personal injury lawsuits that are ever created, an out-of-court settlement is used to
bring the matter to a swift and quiet closure. However, some will go to
the courtroom for litigation, such as when the defendant feels they are
not liable for the injuries, or if the damages requested are not agreed
upon. If the plaintiff wins such a case, they are generally granted money
equal to, or sometimes less than, anything required to pay for medical
bills and repair costs. But what if they need or want more? What if the
defendant’s act was so reckless, negligent, or malicious that they
should be penalized further?
When the court determines that additional punishment is necessary in a
case, it can assign punitive damages, sometimes called exemplary damages.
The entire purpose of punitive damages is to let the defendant know, and
anyone else who might be aware of the case, that the action that caused
the injury is wholly unacceptable and can be punished strictly. Since
most people learn only when their finances are affected, forcing them,
not their insurance company, to give monetary rewards to the plaintiff
is seemingly the best way to go about this extra penalty.
Limitations to Punitive Damages
Punitive damages are important because they let someone who has been wrongfully
injured find peace of mind and comfort through additional financial winnings.
The amount is not set in stone, unlike actual damages that are set on
a preexisting cost or bill, like $10,000 for hospital treatments. Instead,
the plaintiff and their attorney decides how much punitive damages should
There are clear limits on punitive damages, though. Many states will not
allow a plaintiff to collect more than five times any actual damages caused
by the same event or action; if the matter is taken to federal court,
the limitation is 10 times the actual damages. Most states also require
the plaintiffs to prove that the defendant is liable through “clear
and convincing” evidence, which is more influential than just “beyond
a reasonable doubt.” Lastly, most cases won’t even be eligible
for punitive damages unless the defendant has been convicted of a crime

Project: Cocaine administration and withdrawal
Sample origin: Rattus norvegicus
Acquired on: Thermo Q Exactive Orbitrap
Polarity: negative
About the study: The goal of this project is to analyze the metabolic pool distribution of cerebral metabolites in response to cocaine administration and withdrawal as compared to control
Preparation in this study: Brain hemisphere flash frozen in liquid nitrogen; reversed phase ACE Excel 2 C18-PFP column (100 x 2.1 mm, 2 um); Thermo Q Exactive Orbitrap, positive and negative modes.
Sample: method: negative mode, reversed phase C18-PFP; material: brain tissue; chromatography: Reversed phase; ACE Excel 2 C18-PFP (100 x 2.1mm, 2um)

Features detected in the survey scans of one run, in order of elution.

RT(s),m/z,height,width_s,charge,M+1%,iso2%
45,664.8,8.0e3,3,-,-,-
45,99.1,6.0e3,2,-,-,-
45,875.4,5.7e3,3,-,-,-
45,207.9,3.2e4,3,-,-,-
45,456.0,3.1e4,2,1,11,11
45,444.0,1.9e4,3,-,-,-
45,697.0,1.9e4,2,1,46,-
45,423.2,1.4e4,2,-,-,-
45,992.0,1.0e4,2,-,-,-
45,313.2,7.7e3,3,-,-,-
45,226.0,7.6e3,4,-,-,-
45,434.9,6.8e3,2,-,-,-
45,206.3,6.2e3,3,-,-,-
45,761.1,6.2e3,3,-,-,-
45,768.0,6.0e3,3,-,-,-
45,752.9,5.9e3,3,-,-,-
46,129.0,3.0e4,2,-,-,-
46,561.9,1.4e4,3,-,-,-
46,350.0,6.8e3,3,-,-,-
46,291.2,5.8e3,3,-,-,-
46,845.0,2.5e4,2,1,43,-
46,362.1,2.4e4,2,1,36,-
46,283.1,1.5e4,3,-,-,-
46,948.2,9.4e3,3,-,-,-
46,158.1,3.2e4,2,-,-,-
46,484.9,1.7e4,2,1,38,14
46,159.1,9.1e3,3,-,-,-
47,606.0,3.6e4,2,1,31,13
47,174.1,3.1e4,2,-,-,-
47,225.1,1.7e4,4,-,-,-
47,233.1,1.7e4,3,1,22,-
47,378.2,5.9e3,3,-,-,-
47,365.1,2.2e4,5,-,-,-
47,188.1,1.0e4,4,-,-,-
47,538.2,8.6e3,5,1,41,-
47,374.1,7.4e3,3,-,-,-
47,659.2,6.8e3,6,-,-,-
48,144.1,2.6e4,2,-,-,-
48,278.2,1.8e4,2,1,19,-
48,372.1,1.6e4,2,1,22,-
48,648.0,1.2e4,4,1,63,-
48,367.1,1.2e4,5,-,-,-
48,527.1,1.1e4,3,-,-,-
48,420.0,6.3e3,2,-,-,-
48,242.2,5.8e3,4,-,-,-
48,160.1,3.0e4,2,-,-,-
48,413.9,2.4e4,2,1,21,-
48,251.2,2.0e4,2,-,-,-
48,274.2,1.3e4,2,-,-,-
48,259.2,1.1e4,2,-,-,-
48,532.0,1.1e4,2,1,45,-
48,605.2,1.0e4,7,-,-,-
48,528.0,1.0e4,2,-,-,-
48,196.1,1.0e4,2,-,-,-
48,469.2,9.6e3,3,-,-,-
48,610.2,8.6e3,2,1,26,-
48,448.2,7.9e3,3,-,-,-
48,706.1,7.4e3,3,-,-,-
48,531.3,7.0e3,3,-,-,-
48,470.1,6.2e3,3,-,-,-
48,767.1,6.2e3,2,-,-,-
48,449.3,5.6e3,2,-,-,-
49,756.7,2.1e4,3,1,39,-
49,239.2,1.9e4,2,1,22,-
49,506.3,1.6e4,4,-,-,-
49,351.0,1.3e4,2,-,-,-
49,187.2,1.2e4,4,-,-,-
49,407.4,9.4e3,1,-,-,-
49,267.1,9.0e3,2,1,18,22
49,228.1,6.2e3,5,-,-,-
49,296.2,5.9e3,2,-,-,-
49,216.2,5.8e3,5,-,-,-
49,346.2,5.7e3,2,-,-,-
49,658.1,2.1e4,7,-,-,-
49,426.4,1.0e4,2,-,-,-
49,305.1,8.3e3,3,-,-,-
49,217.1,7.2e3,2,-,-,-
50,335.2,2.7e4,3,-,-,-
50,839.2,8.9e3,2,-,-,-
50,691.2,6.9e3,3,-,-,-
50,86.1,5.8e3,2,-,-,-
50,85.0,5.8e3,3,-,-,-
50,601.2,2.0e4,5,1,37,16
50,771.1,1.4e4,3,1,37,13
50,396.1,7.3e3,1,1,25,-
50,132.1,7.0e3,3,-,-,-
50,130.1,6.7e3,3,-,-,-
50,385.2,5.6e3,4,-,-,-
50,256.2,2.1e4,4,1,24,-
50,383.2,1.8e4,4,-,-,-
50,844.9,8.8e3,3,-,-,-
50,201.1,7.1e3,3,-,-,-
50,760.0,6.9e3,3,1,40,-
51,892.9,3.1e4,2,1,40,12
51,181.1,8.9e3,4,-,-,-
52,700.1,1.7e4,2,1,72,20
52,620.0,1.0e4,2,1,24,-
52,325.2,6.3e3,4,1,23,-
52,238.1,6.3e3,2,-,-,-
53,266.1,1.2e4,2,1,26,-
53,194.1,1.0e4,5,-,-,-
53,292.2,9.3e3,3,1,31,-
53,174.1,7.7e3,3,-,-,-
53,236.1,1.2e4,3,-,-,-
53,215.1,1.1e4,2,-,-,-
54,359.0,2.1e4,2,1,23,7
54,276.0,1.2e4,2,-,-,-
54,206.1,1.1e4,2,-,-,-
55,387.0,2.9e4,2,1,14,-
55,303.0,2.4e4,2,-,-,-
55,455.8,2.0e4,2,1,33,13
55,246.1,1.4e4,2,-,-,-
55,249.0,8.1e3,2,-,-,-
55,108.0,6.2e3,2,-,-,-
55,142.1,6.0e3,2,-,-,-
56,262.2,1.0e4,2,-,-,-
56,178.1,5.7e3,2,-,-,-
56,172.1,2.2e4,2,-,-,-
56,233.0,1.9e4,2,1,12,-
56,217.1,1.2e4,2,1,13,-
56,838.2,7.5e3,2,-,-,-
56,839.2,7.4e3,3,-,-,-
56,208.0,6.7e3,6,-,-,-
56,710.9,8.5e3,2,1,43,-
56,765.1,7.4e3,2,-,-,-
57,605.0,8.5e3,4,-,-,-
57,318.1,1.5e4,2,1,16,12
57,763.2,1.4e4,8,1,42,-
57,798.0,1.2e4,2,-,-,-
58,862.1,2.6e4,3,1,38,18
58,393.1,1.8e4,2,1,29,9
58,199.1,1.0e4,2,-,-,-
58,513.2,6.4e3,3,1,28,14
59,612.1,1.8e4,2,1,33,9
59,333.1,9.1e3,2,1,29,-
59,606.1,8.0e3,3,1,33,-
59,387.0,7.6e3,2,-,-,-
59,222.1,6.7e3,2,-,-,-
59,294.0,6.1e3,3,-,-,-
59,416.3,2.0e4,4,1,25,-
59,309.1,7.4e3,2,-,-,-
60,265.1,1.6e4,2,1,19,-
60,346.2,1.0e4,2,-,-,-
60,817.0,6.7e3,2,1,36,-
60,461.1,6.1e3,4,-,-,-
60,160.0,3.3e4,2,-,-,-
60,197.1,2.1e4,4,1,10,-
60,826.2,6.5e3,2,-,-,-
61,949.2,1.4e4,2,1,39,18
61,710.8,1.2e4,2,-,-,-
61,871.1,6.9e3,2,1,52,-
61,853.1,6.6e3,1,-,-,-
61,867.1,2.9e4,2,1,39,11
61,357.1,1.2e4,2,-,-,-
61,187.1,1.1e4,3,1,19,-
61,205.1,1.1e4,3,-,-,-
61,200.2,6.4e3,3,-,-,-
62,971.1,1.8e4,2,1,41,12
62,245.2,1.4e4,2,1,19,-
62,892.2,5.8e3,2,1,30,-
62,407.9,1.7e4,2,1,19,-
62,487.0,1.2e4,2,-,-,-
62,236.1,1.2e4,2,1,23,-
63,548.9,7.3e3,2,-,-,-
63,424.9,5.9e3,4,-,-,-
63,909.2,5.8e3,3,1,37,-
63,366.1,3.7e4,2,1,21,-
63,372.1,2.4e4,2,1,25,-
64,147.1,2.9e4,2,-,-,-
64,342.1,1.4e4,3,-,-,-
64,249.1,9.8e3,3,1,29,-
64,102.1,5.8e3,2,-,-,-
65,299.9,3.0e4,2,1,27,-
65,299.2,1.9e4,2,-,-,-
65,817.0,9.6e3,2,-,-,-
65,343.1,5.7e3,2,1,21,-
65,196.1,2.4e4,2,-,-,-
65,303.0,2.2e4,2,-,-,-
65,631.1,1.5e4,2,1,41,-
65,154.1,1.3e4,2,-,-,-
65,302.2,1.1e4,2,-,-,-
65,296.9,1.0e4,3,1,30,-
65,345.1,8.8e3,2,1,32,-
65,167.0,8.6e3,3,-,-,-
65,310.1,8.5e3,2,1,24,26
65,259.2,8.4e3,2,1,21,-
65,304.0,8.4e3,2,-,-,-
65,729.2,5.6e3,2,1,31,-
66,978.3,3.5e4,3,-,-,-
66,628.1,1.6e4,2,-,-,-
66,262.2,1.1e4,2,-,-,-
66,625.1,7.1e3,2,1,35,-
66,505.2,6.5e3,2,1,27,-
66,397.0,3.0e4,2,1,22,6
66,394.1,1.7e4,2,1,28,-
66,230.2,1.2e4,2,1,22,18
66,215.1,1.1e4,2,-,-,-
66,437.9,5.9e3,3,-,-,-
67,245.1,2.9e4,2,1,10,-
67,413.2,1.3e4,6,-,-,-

linked to the injury, such as
DUI or speeding in a
Louisiana’s Take On Punitive Damages Law
Out of all the states in the nation, Louisiana is easily one of the strictest
when it comes to punitive damages law. Rather than allowing someone to
sue for punitive damages whenever an egregious or heinous act is committed,
someone can only sue for punitive damages in two particular case types:
They were struck by a drunk or impaired driver.
- They were a minor who was abused by a sex offender.
The thinking behind the state’s arguably limited punitive damages
law is that no one should be punished excessively for an accident. Yes,
the state wants people to be able to recover and afford recovery, but,
no, it does not want to drain the bank accounts of the people accountable.
Some Louisiana legislators have cited other states that are debatably
too lenient on punitive damages and seem to attach this penalty to every single
personal injury or criminal case that comes their way. For example, Delaware
currently doesn’t impose a cap on punitive damages and only requires
a “preponderance of the evidence” to rule in the plaintiff’s
favor, which is to say the plaintiff need only prove with 51% certainty
that the defendant caused the damages in question.
With so much red tape surrounding a case involving punitive damages, it
is not encouraged for a plaintiff to pursue such damages alone. With the
help of an attorney, they can both strengthen their case and get a better
understanding of how much punitive damages they should be asking for.
If you need legal help in Louisiana, you can
contact Duck Law Firm, LLC and our Lafayette personal injury lawyer can discuss
your options during a
Work with a team with 23+ years of experience. Call 337.660.2699 today.